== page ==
EM Categorical Residency
Our curriculum changed from the "traditional" 12 calendar month template to the 13 x 4 week block schedule in 2007. This assures a uniform experience in each rotation, eliminates confusion about change-over dates, and affords an additional training block each year. The "experiential" (non-didactic) curriculum is described below.
- Heavy emphasis on the sickest patients with 3 ICU rotations (2 medical, 1 trauma).
- The emphasis on the "sick" patient allows for excellent training in procedures assuring that all R1's are proficient and skilled at nearly all procedures by the end of the 1st year (e.g. airway management central lines, chest tubes).
- 18 weeks in the ED (including an orientation block that includes experience in both the Eskenazi and Methodist EDs.
- R1s complete a dedicated block in the Riley Pediatric ED.
- A 1 week focused immersion ultrasonography ED experience.
- Focused experiences in imaging interpretation and EKG interpretation during 2 ED blocks.
- R1 vacation is 21 days.
|Methodist Hospital ED||2.25|
|Eskenazi Hospital ED||2.25|
|Riley Pediatrics ED||1|
Year 2 and 3
- Our upper level residents (R2 and R3) function as "scheduling equals" in our program. The same responsibilities are given to residents in these two years. Our faculty understandably have differing expectations and supervision for each year level.
- R2's have several unique "Knowledge Translation" shifts each ED rotation. Primary patient care is not a priority during these shifts. Instead, the EMR2 spends time generating focused clinical questions about patients in the ED, database searching skills, and engages in "other" activities to include US scanning and procedures.
- R3's do 2-3 "teaching shifts" each ED block. They serve as the initial staffer for med students and off service residents. During these shifts they have no primary patient care responsibilities.
- R2 and R3 residents rotate through Riley Hospital for Children ED during each ED Block to ensure seasonal variety in taking care of pediatric populations
- A "triple-threat" block permits an integrated and longitudinal experience to meet the RRC-EM mandated scholarly project, immersion EMS experiences and to learn the principles of a well operated ED.
- The resident may develop a "de novo elective" experience as long as it meets 3 criteria
- Involves the practice of administrative components of EMS
- The work environment is not unduly hazardous
- A supervisor can provide and attestation that the rotation objectives were met
- International electives are permitted. IUSM maintains a teach hospital in Kenya, our residents have worked in over 10 different nations on 3 continents.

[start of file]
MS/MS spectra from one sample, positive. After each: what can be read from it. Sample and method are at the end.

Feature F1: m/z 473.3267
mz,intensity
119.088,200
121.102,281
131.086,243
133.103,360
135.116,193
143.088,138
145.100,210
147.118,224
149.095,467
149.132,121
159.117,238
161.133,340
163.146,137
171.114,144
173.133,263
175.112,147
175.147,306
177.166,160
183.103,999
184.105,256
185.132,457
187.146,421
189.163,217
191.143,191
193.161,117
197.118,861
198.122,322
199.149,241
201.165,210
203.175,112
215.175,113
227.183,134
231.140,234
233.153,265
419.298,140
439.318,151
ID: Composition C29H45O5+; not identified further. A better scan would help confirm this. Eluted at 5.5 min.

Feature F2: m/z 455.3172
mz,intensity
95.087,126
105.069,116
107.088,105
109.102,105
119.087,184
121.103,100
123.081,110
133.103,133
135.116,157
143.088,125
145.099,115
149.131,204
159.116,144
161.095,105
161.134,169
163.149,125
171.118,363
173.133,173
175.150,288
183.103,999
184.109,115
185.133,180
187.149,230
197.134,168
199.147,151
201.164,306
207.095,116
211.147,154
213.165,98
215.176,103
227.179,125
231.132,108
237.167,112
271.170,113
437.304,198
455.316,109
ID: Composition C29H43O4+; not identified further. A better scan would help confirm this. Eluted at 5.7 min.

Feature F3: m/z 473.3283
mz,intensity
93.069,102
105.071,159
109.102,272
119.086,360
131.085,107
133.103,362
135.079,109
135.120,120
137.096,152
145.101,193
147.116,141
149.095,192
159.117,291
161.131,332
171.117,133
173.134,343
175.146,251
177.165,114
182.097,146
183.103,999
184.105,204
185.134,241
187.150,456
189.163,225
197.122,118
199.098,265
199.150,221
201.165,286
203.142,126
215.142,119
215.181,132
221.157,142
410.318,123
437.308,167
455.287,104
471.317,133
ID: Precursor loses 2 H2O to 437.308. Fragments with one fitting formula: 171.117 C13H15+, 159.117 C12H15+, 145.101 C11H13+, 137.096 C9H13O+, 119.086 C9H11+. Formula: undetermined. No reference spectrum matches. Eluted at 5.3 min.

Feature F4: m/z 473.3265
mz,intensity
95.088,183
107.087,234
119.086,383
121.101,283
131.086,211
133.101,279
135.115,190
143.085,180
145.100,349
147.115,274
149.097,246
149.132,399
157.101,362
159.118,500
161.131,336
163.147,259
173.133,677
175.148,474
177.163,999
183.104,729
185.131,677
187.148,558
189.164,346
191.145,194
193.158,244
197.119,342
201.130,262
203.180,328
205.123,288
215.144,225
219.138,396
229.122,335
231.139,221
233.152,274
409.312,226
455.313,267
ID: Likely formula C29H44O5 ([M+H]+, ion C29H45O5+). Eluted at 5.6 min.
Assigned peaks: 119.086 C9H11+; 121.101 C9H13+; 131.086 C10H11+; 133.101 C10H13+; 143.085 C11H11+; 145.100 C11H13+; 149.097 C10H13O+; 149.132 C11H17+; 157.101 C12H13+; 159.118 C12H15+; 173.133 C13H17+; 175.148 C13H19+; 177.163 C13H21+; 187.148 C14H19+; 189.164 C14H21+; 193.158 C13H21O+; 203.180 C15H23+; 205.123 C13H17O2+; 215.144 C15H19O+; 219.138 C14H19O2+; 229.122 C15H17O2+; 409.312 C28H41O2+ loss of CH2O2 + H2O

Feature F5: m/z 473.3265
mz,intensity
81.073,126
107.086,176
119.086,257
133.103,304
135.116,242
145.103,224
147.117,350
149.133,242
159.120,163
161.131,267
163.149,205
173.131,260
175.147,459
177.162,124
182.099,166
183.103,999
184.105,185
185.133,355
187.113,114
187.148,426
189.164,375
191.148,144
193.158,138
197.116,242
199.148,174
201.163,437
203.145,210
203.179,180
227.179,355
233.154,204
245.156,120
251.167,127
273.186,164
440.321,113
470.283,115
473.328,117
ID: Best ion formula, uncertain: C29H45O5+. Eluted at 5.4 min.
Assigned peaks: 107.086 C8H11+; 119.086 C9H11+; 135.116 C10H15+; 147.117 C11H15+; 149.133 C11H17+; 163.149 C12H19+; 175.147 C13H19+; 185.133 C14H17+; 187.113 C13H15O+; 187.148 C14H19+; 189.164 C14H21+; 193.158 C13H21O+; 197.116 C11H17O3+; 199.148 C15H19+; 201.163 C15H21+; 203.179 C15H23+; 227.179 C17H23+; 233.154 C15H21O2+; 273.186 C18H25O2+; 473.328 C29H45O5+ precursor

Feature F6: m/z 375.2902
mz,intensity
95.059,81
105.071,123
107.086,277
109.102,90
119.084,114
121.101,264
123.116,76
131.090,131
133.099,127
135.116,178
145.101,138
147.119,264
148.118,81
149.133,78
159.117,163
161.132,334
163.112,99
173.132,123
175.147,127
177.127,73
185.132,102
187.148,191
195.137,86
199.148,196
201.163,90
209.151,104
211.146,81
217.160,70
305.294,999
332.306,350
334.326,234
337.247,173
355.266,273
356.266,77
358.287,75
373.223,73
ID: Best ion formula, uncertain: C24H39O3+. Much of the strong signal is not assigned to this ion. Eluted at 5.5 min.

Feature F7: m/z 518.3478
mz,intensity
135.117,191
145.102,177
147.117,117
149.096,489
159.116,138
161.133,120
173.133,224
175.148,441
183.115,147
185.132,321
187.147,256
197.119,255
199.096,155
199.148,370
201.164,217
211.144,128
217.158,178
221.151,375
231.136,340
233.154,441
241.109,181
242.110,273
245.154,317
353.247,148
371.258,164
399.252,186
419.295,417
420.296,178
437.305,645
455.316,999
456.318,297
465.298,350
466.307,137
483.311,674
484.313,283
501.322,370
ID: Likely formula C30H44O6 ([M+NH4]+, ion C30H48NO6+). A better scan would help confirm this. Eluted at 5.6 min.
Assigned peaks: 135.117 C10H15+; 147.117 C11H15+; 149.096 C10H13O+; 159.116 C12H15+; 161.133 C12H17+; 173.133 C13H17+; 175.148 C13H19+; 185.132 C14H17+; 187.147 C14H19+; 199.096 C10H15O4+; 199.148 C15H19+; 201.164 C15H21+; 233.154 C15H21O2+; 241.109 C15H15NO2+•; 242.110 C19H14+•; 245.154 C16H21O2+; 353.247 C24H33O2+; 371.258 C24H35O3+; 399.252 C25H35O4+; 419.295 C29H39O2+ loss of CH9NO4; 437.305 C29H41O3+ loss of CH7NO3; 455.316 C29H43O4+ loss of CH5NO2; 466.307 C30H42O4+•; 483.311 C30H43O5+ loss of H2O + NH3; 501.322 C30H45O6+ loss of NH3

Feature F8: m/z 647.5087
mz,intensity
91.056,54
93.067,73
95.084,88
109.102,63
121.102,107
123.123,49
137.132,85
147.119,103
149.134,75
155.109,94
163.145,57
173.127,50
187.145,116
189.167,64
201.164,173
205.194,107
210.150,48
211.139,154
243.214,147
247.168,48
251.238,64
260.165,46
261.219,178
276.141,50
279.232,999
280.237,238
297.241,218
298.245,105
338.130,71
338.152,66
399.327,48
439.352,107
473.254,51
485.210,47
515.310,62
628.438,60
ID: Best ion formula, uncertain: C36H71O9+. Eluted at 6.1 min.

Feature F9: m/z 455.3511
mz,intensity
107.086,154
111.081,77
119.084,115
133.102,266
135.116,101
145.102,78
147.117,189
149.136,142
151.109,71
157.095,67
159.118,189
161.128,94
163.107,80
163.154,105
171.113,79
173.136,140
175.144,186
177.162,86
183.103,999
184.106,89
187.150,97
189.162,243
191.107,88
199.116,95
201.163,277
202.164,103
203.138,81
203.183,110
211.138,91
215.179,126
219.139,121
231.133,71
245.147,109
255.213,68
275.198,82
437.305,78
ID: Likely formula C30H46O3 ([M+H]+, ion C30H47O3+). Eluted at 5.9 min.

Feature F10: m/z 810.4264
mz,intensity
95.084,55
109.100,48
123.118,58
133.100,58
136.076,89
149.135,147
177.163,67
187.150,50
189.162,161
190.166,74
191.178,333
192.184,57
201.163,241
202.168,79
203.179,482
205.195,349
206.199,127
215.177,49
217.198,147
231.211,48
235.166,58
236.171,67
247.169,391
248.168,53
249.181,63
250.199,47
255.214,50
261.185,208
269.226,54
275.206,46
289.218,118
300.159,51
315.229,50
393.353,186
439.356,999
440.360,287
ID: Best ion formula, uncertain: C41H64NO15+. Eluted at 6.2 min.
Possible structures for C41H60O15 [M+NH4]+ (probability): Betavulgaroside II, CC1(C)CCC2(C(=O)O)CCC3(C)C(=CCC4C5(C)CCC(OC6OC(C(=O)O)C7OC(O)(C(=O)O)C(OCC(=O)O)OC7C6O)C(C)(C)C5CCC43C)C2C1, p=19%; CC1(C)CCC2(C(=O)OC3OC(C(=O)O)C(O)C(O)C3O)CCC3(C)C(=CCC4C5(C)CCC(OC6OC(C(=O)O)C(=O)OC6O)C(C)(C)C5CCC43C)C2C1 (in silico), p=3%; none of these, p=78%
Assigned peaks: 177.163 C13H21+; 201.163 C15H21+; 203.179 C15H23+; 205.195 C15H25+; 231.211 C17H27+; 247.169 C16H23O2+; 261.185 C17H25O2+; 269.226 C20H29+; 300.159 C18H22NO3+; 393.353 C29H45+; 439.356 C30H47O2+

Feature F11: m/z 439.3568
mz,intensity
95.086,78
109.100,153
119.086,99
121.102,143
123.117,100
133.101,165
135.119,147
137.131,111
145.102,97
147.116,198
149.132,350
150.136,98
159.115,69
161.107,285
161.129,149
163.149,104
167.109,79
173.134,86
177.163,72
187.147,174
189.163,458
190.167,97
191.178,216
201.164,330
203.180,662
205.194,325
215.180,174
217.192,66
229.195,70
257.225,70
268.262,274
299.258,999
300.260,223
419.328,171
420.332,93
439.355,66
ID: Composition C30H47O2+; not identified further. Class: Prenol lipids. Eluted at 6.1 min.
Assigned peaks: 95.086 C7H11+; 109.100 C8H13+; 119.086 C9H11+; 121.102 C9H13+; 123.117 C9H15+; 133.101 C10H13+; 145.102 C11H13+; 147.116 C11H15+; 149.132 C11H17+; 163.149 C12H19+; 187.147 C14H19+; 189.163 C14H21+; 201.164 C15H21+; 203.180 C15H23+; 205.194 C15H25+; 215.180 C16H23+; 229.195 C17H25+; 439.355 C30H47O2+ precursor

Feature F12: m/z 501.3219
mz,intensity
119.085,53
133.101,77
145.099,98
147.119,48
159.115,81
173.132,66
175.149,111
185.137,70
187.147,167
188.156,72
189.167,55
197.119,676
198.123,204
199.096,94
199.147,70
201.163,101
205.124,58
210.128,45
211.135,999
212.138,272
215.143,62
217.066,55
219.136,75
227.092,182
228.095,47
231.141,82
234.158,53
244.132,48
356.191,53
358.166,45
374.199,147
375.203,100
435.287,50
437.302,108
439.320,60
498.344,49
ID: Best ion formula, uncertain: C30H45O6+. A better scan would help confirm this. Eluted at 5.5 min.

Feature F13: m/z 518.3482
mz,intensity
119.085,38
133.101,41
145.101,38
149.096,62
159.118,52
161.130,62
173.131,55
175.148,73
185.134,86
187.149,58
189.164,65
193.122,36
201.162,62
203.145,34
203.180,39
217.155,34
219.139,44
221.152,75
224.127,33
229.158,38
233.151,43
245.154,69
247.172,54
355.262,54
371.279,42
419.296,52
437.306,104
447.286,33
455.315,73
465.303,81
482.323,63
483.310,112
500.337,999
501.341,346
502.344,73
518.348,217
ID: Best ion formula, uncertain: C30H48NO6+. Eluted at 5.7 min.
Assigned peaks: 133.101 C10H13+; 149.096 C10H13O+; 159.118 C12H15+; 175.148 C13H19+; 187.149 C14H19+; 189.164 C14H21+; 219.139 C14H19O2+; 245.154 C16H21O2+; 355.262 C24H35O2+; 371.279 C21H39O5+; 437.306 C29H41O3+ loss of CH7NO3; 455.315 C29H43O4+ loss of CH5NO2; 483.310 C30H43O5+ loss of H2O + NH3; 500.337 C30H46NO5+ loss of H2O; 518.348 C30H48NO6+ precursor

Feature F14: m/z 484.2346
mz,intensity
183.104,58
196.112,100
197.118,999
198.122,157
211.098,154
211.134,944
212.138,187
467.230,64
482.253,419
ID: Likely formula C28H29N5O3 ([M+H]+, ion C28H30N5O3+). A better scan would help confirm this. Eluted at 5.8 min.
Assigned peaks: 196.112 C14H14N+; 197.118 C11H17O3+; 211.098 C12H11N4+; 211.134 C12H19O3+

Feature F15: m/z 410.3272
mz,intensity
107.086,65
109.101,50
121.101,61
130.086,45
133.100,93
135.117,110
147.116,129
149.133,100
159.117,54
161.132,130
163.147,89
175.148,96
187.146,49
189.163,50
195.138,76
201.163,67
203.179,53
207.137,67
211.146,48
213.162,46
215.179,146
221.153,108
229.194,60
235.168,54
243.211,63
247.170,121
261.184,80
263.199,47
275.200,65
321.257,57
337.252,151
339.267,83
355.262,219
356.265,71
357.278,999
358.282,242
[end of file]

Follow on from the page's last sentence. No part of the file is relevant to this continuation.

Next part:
|Methodist Hospital ED*||4|
|Eskenazi Hospital ED*||4|
|Riley Pediatrics ICU||1|
|Methodist Hospital ED*||4.5|
|Eskenazi Hospital ED*||4.5|
|Riley Pediatrics ICU||1|
*Riley Peds ED Shifts Integrated
|Diaster medicine||Palliate Care|
|International Medicine||Sports Medicine|
|Mass Gathering||Others (upon request)|
Core Lecture Series
The core curriculum is designed to repeat itself every 2 years, with critical topics being repeated every year. Topical themes are ongoing on a monthly (EM-Trauma, Toxicology, Pediatric Critical Care, M & M, Case Conference, IM-EM), bimonthly (EM-Pediatrics, ECG, Literature Review) and quarterly (EM Administration/CQI, EMS/Base Station, Community Practice perspective and Mock Oral Boards) basis. EM Residents are released from clinical responsibilities in order to attend core conferences with the exception of Trauma Surgery and Adult ICU during the R1 year, and the Adult and Pediatric ICU rotations during the R2 year. EM residents present approximately 25% of the core lectures each year with the remainder being presented by faculty. Core lectures are held on Wednesday and Thursday mornings from 0700 to 0900. Nontraditional teaching formats with emphasis on interactive features are encouraged. Perrenial favorites include our quarterly 2 hour mock pediatric resuscitation and unique M&M conference that focuses on system issues and cognitive bias. Each year, our residents rate their didactic sessions as being as good, or better, than those they experience at national EM meetings.
|Didactic Presentations Requirements|
|R1 Year||R2 Year||R3 Year|
|No Requirements||Grand Rounds||1||Grand Rounds||1|
|EMS Optional||Student Sim Labs||2||M&M Conferences||1|
|or Lecture||1||Student Sim Labs||2|
|EMS Lectures||1||or Lecture||1|
Year Directed Conferences
These are held 10-11 months of each academic year, and usually last 2 hours. Each Year level meets separately from other year groups. This allows an entire peer group to assemble for a topic of interest to their level of training, as well as afford an opportunity to socialize with one's peers. The Year Directed conferences may take place at off-campus locations.
The R1 Year-Directed Conferences focus on an in-depth discussion of the presentation, differential diagnosis, evaluation, and treatment of a variety of medical complaints including asthma, chest pain, and abdominal pain. Future trends are also discuss. A full day immersion EMS Base Station skills course capstones the year.
The R2 Year-Directed Conferences are centered around X-ray interpretation, use of diagnostic testing, and emergency procedures. This includes procedure labs for head and neck pathology, intraosseous infusions, and advanced slit lamp use. A session focusing on didactic teaching skills is held in the summer, and a two day clinical teaching skills course is held in the spring.
The R3 Year-Directed Conferences explore personal (how to prepare a CV, interview for and evaluate a job, prepare for life=long learning, dos and dont's of arriving at the new job, etc.), administrative and reimbursement topics. These conferences are designed to prepare the EM resident for transition to his or her post-residency career. Personal finances, contract negotiations, career longevity and wellness, ethical dilemmas, and malpractice issues are covered.
Residents have online access to major EM texts free through the IUSM medical library. Additional education funds are provided to each resident to purchase additional resources and attend a national meeting.
Pediatric training is emphasized through our clinical and didactic training. Due to the seasonal variation of pediatric illnesses and injuries, we strongly believe that a constant exposure to pediatric patients is critical to resident development. Our EDs are fully integrated, thereby assuring the resident will have pediatric exposure on every shift in our ED. On many of our off service rotations (e.g. Orthopedics, Neurosurgery & Toxicology) the resident will continue to care for pediatric patients (on some up to 40% of the patients will be children).